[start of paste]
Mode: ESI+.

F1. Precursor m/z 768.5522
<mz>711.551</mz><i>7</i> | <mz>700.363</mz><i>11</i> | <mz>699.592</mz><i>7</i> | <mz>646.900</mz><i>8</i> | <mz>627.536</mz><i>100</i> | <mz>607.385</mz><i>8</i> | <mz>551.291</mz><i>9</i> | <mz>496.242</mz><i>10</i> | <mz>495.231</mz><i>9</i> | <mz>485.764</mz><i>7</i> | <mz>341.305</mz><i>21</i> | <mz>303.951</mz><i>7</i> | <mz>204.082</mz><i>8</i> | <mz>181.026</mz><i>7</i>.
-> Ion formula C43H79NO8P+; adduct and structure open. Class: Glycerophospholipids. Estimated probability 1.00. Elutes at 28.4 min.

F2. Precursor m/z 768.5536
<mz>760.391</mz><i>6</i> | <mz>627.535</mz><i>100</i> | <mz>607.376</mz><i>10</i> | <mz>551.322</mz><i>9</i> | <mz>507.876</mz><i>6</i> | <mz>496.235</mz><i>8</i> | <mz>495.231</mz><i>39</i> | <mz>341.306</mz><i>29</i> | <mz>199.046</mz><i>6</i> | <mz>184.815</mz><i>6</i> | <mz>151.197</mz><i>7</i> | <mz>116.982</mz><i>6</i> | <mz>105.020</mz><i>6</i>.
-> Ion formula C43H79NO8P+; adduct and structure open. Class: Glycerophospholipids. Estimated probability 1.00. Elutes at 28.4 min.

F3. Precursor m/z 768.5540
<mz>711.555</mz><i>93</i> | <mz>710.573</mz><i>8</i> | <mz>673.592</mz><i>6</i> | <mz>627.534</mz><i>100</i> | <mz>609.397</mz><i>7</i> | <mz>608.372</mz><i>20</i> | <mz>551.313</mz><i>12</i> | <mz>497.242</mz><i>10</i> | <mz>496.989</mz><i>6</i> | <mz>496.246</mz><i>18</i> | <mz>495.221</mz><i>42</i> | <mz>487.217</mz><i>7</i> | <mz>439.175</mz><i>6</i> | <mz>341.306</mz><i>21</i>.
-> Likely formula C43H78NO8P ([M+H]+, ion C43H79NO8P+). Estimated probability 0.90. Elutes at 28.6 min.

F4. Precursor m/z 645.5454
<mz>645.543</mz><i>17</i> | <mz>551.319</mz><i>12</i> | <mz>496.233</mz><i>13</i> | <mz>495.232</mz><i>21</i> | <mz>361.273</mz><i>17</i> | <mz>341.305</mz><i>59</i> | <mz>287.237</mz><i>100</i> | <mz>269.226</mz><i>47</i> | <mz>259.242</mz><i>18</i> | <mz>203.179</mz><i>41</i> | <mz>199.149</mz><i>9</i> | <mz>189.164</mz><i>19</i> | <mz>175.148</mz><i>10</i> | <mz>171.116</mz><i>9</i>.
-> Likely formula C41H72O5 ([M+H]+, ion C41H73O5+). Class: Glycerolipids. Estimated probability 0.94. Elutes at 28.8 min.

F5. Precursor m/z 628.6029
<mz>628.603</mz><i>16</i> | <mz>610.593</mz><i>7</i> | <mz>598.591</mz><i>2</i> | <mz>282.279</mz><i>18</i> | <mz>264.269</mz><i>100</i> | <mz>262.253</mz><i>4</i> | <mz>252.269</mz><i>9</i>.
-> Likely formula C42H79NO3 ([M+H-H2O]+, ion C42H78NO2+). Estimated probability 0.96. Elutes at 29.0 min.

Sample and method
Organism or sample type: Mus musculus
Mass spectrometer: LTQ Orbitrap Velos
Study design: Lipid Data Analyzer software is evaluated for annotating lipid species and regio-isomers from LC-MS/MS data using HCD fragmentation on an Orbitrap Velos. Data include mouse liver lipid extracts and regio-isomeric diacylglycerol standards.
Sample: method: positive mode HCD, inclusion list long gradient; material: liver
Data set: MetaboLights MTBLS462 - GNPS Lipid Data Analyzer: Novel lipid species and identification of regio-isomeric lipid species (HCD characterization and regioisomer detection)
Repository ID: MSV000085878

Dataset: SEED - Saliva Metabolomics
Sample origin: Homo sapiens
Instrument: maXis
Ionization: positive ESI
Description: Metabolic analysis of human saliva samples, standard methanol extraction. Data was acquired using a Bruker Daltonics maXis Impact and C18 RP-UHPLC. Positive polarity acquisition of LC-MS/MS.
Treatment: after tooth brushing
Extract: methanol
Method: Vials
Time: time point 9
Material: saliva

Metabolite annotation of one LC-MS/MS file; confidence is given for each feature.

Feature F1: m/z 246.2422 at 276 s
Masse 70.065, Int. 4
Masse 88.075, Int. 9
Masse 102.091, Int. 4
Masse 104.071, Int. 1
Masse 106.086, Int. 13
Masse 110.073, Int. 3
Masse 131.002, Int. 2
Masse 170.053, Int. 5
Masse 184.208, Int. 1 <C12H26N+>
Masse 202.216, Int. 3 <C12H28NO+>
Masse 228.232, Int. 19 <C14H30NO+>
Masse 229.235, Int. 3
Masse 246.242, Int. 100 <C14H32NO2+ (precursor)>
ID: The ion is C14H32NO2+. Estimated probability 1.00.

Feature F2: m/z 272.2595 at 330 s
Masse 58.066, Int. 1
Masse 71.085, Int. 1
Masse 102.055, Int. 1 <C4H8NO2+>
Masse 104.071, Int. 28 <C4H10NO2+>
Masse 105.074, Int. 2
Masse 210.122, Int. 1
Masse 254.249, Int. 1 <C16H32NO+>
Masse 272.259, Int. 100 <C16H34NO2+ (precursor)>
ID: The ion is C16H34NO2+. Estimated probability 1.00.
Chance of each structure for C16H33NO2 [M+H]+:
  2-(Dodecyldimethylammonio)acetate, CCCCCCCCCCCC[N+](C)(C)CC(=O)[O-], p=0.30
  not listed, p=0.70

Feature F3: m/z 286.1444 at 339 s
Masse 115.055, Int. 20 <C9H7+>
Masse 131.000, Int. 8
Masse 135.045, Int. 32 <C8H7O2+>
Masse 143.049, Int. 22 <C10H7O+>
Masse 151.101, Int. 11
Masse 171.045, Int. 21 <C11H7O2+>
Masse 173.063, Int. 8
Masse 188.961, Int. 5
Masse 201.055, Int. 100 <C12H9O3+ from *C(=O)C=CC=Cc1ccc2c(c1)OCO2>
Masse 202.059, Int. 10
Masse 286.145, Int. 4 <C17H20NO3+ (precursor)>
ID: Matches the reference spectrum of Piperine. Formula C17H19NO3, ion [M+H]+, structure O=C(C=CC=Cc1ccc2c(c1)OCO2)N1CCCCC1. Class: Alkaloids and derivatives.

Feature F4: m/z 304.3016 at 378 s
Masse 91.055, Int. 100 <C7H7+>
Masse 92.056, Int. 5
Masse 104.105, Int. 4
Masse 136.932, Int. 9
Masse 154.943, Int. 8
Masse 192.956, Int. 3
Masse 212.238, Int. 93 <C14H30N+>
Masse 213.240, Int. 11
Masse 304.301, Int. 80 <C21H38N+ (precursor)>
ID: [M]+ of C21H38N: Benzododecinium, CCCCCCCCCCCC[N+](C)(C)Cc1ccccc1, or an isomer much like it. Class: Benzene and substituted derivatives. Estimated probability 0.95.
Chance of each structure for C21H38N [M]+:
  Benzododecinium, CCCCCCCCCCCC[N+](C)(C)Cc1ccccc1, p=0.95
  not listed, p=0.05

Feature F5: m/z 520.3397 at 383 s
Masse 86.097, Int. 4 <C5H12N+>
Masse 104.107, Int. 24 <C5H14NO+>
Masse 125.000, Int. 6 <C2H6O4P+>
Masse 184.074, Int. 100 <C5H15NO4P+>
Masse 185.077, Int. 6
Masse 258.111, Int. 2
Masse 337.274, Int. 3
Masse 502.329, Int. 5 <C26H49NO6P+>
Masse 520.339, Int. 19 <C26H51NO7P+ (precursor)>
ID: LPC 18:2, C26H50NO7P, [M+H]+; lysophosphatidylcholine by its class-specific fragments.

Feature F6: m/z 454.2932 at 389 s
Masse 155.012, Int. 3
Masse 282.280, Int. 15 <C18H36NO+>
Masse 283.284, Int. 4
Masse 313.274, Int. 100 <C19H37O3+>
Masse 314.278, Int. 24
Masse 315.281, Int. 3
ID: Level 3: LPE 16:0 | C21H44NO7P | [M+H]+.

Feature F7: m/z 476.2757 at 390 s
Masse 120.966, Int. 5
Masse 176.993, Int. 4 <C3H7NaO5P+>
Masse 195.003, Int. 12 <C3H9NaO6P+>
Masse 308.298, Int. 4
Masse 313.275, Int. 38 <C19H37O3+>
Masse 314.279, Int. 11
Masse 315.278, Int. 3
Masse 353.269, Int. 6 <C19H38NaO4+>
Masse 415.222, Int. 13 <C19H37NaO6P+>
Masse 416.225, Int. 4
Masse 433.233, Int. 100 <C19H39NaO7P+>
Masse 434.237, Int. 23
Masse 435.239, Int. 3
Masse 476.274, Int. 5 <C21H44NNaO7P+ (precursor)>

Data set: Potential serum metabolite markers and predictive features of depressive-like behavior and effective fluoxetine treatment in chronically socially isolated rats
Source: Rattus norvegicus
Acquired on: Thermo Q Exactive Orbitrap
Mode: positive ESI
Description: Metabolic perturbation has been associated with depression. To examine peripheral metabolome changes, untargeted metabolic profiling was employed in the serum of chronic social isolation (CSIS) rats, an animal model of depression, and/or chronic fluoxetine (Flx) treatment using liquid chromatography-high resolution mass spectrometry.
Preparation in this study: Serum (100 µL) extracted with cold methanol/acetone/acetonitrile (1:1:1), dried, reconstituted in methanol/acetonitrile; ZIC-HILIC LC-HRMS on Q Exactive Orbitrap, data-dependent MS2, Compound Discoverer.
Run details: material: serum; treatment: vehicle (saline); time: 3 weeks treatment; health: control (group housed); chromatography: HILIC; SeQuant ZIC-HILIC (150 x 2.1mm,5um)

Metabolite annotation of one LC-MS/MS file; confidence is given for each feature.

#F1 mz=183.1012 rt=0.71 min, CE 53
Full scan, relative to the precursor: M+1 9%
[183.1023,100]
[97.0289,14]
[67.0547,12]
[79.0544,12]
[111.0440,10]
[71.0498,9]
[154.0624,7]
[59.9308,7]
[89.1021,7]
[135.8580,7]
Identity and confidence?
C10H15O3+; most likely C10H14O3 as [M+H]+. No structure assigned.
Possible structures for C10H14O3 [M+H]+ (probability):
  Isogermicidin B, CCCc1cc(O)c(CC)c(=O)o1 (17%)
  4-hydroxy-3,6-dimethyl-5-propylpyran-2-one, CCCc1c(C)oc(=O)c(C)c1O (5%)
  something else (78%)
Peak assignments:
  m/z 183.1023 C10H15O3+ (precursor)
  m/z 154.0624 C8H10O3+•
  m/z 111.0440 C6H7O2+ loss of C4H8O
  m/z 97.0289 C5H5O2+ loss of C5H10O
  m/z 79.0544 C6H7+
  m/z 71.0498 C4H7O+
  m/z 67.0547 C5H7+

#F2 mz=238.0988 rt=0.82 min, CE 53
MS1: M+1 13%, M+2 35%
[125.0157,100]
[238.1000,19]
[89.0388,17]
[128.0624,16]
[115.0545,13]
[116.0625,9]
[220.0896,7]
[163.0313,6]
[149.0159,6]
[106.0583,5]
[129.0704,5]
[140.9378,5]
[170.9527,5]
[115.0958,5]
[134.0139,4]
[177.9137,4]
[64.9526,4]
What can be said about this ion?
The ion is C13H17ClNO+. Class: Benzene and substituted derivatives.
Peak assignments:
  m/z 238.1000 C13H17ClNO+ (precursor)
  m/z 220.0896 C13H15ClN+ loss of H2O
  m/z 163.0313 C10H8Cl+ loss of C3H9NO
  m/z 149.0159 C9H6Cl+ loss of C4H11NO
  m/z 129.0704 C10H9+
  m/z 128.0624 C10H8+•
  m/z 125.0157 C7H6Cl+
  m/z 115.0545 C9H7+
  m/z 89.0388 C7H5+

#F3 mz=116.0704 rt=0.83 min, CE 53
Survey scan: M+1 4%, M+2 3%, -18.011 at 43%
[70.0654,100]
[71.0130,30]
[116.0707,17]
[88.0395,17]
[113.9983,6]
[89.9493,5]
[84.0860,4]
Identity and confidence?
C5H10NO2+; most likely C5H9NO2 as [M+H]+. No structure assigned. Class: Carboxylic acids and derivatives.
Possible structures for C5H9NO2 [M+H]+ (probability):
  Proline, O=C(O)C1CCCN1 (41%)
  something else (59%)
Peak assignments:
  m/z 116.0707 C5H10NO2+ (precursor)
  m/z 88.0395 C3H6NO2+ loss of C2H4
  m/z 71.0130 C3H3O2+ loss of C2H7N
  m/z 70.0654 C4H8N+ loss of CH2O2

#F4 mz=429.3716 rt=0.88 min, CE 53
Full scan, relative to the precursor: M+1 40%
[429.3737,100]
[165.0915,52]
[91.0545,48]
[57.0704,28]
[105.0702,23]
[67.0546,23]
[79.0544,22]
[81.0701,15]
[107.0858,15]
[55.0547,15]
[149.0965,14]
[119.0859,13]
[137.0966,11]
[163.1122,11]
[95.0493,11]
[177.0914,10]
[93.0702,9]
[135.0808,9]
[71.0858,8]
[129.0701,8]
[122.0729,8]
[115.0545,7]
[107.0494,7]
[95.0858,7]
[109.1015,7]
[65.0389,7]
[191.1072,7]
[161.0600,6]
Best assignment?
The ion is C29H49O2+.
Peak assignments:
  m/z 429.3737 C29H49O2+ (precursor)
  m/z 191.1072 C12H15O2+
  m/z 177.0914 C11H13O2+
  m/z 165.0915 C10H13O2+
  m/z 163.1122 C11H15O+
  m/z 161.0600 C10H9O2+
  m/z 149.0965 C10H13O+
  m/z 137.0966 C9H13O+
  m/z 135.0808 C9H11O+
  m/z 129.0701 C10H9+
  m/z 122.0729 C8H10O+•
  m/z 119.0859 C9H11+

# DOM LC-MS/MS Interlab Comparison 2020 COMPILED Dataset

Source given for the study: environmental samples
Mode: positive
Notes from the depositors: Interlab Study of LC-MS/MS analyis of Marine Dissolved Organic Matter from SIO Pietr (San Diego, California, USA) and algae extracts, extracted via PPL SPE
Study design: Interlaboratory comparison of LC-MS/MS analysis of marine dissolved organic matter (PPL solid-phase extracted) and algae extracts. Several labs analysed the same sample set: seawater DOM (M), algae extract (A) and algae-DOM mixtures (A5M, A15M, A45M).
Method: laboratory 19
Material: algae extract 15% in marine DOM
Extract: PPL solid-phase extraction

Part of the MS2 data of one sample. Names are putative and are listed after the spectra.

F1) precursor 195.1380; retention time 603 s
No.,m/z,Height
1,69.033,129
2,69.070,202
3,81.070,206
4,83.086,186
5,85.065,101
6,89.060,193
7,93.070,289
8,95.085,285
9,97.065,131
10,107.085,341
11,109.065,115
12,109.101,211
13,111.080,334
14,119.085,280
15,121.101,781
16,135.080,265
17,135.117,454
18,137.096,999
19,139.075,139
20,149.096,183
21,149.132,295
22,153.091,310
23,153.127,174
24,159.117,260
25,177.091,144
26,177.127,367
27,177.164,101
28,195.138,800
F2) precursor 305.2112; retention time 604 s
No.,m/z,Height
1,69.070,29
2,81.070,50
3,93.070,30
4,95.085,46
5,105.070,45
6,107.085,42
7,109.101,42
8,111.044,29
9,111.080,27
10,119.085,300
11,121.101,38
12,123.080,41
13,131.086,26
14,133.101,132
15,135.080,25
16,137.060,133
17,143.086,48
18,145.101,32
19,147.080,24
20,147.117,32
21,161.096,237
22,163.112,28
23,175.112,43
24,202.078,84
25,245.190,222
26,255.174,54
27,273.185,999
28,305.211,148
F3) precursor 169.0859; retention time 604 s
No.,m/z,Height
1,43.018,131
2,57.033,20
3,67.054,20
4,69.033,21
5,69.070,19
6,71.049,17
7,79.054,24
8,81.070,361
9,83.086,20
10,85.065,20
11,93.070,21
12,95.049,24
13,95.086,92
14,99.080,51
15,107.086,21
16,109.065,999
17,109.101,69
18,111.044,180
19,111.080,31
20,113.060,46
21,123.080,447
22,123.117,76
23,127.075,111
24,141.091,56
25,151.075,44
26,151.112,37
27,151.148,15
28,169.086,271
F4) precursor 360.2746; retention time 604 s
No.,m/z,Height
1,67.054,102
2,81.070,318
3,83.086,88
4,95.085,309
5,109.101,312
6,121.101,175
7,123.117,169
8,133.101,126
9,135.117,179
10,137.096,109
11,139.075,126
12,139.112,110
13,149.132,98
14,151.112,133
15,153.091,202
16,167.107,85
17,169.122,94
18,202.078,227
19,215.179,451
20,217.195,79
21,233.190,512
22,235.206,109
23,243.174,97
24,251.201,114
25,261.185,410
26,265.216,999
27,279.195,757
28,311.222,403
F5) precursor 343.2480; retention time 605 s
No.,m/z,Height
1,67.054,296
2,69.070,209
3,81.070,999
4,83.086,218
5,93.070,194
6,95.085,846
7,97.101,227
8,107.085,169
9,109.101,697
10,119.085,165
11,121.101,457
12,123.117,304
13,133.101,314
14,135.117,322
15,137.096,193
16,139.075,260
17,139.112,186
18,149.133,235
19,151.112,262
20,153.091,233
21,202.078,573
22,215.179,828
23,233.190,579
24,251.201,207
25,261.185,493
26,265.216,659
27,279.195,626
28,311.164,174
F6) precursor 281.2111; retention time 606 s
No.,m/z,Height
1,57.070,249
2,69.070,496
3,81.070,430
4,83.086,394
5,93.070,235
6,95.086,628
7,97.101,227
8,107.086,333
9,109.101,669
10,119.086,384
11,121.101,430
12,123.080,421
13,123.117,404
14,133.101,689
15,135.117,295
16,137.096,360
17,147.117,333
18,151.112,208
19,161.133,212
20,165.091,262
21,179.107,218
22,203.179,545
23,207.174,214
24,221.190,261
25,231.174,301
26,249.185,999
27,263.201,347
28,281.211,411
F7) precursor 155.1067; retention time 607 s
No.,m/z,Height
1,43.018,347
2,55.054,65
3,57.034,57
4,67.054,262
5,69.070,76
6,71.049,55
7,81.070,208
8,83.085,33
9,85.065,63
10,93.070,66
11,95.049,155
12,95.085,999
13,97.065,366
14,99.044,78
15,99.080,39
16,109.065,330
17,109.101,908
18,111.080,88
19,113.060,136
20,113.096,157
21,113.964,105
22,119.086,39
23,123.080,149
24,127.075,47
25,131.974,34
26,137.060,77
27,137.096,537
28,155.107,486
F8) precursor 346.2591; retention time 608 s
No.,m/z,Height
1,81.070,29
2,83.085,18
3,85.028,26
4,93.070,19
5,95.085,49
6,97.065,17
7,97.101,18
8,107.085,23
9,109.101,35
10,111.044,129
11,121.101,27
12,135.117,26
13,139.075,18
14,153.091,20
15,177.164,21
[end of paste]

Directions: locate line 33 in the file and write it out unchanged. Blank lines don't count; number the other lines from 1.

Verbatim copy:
Material: saliva